1871 – 1964
Activist for social reform and international peace
Mary Julia Workman had a hand in almost every social welfare effort in Los Angeles over the course of her working life. She was an elementary school teacher and activist for social welfare, municipal reform and international peace. She founded the Brownson House Settlement Association in 1901 and led the Association in its service to needy Los Angeles residents for 20 years. She was the first woman to join the Municipal League to monitor civic services and was named to the Los Angeles Civil Service Commission from 1927-1928 at that time, highly unusual for a woman.
During World War II she championed the civic rights of Japanese Americans and, throughout her life, denounced prejudice against African-Americans in Los Angeles, writing to the mayor about the deplorable “deprivation of civil liberties” suffered by black Angelenos. In her role as social reformer, civil servant and peace activist, she helped to establish both the League of women Voters and the National Conference of Christians and Jews in Los Angeles.
Throughout her career, Workman challenged common assumptions about and treatment of immigrants. Her direct work with the foreign born taught her to appreciate the contributions of other cultures to American society. She recognized the need for change in attempts to “Americanize” the immigrants in an oppressive manner. She came to understand the need for workers, volunteers and clients to learn more about each other and to develop trust in order to benefit the immigrants and the broader community. Her insights and approach to this process brought significant changes to the way immigrants and, later, inner city and poor citizens, were treated. Her understanding of diversity and its value to society has become increasingly valuable.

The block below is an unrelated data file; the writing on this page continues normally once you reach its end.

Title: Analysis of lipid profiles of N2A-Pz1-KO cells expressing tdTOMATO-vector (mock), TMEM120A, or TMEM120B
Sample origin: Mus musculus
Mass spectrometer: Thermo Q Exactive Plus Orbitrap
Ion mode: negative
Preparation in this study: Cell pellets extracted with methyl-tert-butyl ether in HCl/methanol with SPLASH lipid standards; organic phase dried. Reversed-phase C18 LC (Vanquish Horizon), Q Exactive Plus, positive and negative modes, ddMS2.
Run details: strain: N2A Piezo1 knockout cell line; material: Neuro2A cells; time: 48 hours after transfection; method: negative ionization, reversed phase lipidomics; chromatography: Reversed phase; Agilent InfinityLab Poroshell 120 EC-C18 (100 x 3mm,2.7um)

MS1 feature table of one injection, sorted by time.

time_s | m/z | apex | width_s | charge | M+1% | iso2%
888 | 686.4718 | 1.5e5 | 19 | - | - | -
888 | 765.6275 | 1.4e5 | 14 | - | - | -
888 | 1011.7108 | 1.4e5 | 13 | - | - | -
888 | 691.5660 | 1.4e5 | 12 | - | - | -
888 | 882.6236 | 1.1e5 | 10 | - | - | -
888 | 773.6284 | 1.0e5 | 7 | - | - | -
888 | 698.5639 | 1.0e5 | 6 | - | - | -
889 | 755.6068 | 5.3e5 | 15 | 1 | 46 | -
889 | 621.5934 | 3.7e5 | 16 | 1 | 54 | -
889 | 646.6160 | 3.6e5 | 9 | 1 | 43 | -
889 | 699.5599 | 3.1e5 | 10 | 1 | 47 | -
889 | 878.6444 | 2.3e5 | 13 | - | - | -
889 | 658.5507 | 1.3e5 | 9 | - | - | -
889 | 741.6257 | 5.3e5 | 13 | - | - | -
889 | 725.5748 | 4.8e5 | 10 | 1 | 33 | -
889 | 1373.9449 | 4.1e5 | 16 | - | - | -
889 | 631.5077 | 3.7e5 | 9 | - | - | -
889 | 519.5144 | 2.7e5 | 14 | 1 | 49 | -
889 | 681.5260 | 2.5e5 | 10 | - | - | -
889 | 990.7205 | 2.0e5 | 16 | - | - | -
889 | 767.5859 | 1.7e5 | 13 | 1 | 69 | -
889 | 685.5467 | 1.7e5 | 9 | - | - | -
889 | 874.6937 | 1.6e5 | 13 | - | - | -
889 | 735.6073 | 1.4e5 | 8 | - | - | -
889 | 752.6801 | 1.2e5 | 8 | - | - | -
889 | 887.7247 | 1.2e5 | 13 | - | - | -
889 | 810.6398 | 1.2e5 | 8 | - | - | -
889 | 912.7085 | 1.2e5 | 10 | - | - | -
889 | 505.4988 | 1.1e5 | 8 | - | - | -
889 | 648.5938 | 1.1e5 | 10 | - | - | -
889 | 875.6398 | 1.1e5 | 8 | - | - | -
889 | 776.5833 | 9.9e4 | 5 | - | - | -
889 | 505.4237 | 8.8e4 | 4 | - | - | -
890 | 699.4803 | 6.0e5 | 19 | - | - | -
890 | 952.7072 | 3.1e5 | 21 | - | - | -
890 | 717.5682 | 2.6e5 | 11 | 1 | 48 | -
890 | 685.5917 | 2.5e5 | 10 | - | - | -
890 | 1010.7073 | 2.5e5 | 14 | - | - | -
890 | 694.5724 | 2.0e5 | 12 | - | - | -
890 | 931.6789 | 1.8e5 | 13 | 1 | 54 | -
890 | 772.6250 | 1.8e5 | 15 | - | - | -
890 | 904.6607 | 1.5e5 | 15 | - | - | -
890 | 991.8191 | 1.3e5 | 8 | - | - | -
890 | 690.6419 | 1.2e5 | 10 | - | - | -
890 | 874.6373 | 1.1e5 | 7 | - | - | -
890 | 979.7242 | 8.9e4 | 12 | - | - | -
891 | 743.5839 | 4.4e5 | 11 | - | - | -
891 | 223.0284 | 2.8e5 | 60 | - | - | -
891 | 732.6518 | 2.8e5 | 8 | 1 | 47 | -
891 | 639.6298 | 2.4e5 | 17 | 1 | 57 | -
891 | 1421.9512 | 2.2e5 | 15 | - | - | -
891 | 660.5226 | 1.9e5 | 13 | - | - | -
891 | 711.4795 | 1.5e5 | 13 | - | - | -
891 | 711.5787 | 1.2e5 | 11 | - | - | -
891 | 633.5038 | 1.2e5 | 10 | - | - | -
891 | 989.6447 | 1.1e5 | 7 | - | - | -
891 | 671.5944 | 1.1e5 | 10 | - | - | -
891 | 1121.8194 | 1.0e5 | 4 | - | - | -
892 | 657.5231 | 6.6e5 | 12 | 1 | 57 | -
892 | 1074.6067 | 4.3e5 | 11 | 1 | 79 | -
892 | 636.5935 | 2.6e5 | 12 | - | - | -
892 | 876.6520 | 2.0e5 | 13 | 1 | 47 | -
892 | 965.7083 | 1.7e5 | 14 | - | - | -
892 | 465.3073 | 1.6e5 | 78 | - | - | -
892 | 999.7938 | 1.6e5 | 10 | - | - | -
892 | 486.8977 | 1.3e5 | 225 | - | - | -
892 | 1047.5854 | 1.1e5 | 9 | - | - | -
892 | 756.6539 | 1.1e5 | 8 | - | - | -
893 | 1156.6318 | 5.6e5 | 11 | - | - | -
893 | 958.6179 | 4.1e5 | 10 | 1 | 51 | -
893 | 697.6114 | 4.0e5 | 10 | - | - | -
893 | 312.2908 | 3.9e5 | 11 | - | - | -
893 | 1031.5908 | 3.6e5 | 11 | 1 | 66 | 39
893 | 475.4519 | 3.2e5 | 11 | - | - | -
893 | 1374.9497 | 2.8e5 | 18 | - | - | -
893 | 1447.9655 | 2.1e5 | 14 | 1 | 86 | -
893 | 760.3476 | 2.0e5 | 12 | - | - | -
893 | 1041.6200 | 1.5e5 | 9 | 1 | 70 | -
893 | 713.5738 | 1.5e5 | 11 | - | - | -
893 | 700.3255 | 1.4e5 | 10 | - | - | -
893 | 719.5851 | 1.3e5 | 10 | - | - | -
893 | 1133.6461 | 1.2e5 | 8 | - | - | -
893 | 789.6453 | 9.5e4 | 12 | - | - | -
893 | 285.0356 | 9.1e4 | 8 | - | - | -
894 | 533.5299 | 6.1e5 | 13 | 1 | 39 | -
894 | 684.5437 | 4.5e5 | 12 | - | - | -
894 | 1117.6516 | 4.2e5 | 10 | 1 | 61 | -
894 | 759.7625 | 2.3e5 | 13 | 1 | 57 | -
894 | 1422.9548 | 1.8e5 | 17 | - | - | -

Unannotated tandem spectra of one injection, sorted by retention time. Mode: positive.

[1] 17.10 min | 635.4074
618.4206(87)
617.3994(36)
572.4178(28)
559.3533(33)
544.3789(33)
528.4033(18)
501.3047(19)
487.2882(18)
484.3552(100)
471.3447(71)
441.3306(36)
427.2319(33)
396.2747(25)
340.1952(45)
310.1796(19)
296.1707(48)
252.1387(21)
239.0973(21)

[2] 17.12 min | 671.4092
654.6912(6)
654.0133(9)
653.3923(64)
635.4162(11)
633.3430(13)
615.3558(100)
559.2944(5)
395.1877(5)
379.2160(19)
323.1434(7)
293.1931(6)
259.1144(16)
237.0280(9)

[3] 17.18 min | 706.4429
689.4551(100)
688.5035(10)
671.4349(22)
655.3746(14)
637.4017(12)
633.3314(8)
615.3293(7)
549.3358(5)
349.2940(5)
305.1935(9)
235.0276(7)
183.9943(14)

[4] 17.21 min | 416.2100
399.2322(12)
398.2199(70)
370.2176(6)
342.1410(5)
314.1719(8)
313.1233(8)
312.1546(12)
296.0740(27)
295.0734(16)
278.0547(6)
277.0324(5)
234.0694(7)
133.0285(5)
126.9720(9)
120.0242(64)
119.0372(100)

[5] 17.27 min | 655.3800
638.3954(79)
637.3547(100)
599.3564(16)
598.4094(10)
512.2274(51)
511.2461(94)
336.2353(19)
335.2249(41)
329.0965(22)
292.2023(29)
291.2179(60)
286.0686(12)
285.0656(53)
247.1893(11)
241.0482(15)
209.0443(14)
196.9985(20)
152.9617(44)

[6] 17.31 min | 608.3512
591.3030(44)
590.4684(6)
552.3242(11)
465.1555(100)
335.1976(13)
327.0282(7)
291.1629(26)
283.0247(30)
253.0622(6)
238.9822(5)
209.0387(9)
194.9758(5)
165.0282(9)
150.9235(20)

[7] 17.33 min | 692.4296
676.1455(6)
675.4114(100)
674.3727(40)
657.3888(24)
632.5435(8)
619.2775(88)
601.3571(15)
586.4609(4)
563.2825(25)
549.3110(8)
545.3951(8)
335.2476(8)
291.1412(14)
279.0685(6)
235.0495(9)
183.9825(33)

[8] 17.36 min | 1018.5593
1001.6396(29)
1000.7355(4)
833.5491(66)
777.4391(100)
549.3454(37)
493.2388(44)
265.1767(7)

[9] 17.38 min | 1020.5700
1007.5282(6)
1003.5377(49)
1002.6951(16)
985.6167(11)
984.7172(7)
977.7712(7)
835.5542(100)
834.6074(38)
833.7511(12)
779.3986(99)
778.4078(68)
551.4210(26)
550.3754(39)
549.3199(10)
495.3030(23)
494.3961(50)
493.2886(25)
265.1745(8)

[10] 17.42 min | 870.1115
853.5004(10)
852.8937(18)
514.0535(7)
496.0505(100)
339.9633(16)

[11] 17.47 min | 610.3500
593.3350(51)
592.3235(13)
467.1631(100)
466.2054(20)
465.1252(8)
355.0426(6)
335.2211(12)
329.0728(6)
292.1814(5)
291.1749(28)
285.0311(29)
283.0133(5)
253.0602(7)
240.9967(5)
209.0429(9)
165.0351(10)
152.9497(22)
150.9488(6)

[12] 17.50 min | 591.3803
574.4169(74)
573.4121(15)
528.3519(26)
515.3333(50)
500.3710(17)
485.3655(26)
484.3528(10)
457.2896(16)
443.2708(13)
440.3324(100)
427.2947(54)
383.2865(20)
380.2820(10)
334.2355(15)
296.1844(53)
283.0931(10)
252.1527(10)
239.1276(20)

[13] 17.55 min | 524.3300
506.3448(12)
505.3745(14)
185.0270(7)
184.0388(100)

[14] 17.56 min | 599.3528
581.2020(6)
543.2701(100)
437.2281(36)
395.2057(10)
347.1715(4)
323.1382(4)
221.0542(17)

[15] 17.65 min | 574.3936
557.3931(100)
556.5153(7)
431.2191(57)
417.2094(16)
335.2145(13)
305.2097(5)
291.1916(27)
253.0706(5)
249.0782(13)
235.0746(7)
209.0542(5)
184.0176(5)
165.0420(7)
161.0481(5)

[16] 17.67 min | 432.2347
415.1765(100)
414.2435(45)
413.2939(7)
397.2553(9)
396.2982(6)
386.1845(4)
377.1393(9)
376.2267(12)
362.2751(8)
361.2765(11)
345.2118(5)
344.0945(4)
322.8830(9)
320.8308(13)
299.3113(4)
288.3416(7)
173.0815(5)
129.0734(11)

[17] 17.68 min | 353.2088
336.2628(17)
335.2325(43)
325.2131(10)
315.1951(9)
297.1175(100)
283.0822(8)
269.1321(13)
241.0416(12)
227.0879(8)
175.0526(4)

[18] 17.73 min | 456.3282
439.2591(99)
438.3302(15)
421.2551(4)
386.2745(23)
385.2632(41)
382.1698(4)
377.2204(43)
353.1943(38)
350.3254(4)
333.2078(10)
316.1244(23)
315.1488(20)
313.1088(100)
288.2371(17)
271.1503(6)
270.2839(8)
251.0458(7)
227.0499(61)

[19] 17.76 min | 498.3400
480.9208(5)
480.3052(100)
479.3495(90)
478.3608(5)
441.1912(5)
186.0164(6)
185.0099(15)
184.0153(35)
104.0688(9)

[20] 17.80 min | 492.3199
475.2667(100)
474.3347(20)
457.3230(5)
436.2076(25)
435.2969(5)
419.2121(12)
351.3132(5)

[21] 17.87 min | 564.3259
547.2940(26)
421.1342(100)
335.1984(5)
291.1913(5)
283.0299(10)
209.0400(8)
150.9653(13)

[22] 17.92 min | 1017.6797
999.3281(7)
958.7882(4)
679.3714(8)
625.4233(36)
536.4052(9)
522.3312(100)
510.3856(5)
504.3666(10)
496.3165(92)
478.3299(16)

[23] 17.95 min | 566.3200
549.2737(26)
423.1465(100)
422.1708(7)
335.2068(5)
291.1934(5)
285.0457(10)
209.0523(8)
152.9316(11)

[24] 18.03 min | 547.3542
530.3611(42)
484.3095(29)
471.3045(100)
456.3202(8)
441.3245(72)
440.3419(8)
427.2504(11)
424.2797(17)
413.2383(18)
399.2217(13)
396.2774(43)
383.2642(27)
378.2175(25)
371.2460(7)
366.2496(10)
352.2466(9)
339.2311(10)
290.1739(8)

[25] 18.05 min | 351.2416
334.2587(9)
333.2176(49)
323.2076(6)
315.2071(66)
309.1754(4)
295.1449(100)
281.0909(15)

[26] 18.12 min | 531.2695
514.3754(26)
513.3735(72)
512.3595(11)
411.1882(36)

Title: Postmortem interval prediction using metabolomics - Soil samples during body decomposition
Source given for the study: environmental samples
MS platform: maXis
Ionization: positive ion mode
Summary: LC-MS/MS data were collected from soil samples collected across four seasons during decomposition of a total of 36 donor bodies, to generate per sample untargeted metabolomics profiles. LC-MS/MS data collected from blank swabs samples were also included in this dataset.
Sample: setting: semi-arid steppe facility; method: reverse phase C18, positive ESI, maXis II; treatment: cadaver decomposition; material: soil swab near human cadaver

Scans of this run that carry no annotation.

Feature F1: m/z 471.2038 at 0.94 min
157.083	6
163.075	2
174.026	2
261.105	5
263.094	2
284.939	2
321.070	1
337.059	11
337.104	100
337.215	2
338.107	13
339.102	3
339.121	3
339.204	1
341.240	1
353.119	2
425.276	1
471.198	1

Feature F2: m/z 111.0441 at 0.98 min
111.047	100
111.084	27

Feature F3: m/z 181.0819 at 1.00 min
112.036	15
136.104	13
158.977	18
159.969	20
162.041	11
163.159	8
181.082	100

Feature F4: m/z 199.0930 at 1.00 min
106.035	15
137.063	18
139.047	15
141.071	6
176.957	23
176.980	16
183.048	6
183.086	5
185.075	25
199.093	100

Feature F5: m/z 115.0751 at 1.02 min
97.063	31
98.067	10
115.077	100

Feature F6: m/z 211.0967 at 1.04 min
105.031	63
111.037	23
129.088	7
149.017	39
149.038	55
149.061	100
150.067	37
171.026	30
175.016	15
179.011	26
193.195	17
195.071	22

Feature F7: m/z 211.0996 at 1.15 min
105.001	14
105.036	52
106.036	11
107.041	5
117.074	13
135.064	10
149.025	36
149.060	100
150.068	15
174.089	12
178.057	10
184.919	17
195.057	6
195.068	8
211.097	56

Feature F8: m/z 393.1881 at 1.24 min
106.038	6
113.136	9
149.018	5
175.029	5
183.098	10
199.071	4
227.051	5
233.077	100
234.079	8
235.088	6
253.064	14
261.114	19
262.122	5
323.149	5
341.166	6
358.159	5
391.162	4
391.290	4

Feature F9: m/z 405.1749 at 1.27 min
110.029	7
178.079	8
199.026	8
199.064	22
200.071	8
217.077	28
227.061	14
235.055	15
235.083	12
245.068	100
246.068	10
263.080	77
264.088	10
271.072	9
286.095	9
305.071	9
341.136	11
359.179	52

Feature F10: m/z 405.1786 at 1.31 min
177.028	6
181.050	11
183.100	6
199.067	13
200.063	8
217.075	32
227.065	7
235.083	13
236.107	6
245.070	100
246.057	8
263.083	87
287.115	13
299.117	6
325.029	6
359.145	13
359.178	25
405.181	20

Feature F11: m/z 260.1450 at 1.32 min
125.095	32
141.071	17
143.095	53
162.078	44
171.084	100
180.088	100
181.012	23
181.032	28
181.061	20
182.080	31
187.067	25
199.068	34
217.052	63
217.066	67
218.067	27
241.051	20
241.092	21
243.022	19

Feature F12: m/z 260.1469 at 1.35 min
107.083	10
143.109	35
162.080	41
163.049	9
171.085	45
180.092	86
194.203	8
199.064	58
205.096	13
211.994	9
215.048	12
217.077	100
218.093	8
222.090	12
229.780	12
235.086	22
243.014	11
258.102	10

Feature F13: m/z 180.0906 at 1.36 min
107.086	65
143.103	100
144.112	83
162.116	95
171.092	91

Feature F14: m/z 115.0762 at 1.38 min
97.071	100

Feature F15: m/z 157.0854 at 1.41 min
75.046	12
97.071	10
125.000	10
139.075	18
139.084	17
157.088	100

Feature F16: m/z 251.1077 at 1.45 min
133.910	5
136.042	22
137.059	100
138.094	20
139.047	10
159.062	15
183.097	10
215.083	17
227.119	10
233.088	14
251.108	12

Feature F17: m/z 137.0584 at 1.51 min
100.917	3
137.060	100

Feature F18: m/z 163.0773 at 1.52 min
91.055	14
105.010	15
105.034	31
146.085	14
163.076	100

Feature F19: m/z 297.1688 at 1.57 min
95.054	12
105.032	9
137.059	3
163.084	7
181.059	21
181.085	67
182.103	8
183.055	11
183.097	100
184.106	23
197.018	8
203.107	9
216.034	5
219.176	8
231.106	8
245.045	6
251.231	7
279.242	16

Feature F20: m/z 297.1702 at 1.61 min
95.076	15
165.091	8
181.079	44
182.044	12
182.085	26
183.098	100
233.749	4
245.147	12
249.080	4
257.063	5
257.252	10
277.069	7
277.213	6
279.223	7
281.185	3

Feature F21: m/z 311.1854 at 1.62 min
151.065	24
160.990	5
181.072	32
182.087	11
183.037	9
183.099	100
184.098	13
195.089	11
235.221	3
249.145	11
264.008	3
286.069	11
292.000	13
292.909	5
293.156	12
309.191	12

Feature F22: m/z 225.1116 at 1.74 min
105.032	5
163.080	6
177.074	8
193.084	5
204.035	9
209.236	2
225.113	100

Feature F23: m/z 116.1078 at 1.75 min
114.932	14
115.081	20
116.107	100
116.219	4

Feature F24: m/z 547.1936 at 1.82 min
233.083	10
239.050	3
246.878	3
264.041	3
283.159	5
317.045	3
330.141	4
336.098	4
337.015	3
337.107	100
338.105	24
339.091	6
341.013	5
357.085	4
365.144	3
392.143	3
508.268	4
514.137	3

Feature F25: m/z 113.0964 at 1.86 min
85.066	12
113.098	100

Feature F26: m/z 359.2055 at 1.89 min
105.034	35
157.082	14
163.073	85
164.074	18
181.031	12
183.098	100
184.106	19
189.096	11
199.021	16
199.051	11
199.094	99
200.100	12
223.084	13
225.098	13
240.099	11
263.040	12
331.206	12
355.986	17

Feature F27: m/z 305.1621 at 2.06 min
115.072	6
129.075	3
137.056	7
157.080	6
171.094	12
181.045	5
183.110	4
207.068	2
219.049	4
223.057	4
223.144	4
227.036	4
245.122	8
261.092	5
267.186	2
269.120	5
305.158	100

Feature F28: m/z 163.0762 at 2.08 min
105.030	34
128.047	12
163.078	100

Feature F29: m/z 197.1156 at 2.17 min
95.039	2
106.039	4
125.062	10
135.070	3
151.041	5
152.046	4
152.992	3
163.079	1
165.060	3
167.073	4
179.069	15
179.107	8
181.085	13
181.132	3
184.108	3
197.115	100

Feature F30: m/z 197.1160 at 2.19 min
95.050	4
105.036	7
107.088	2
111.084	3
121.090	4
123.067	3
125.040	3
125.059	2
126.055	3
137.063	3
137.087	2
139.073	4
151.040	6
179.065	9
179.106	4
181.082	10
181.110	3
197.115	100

Workman’s interests were not confined solely to the United States,she was also a major advocate for world peace. In this arena, she worked through the Catholic Church with such organizations as the Catholic Association for International Peace. In 1924 she founded the diocesan branch of the National Council of Catholic women. Her activities with the Roman Catholic Church were honored by Pope Pius X in 1925.
From 1925 until 1928, she also entered the political sphere as president of the Public Service Commission and continued her activism in labor issues, politics, and other areas until her death at age ninety-three.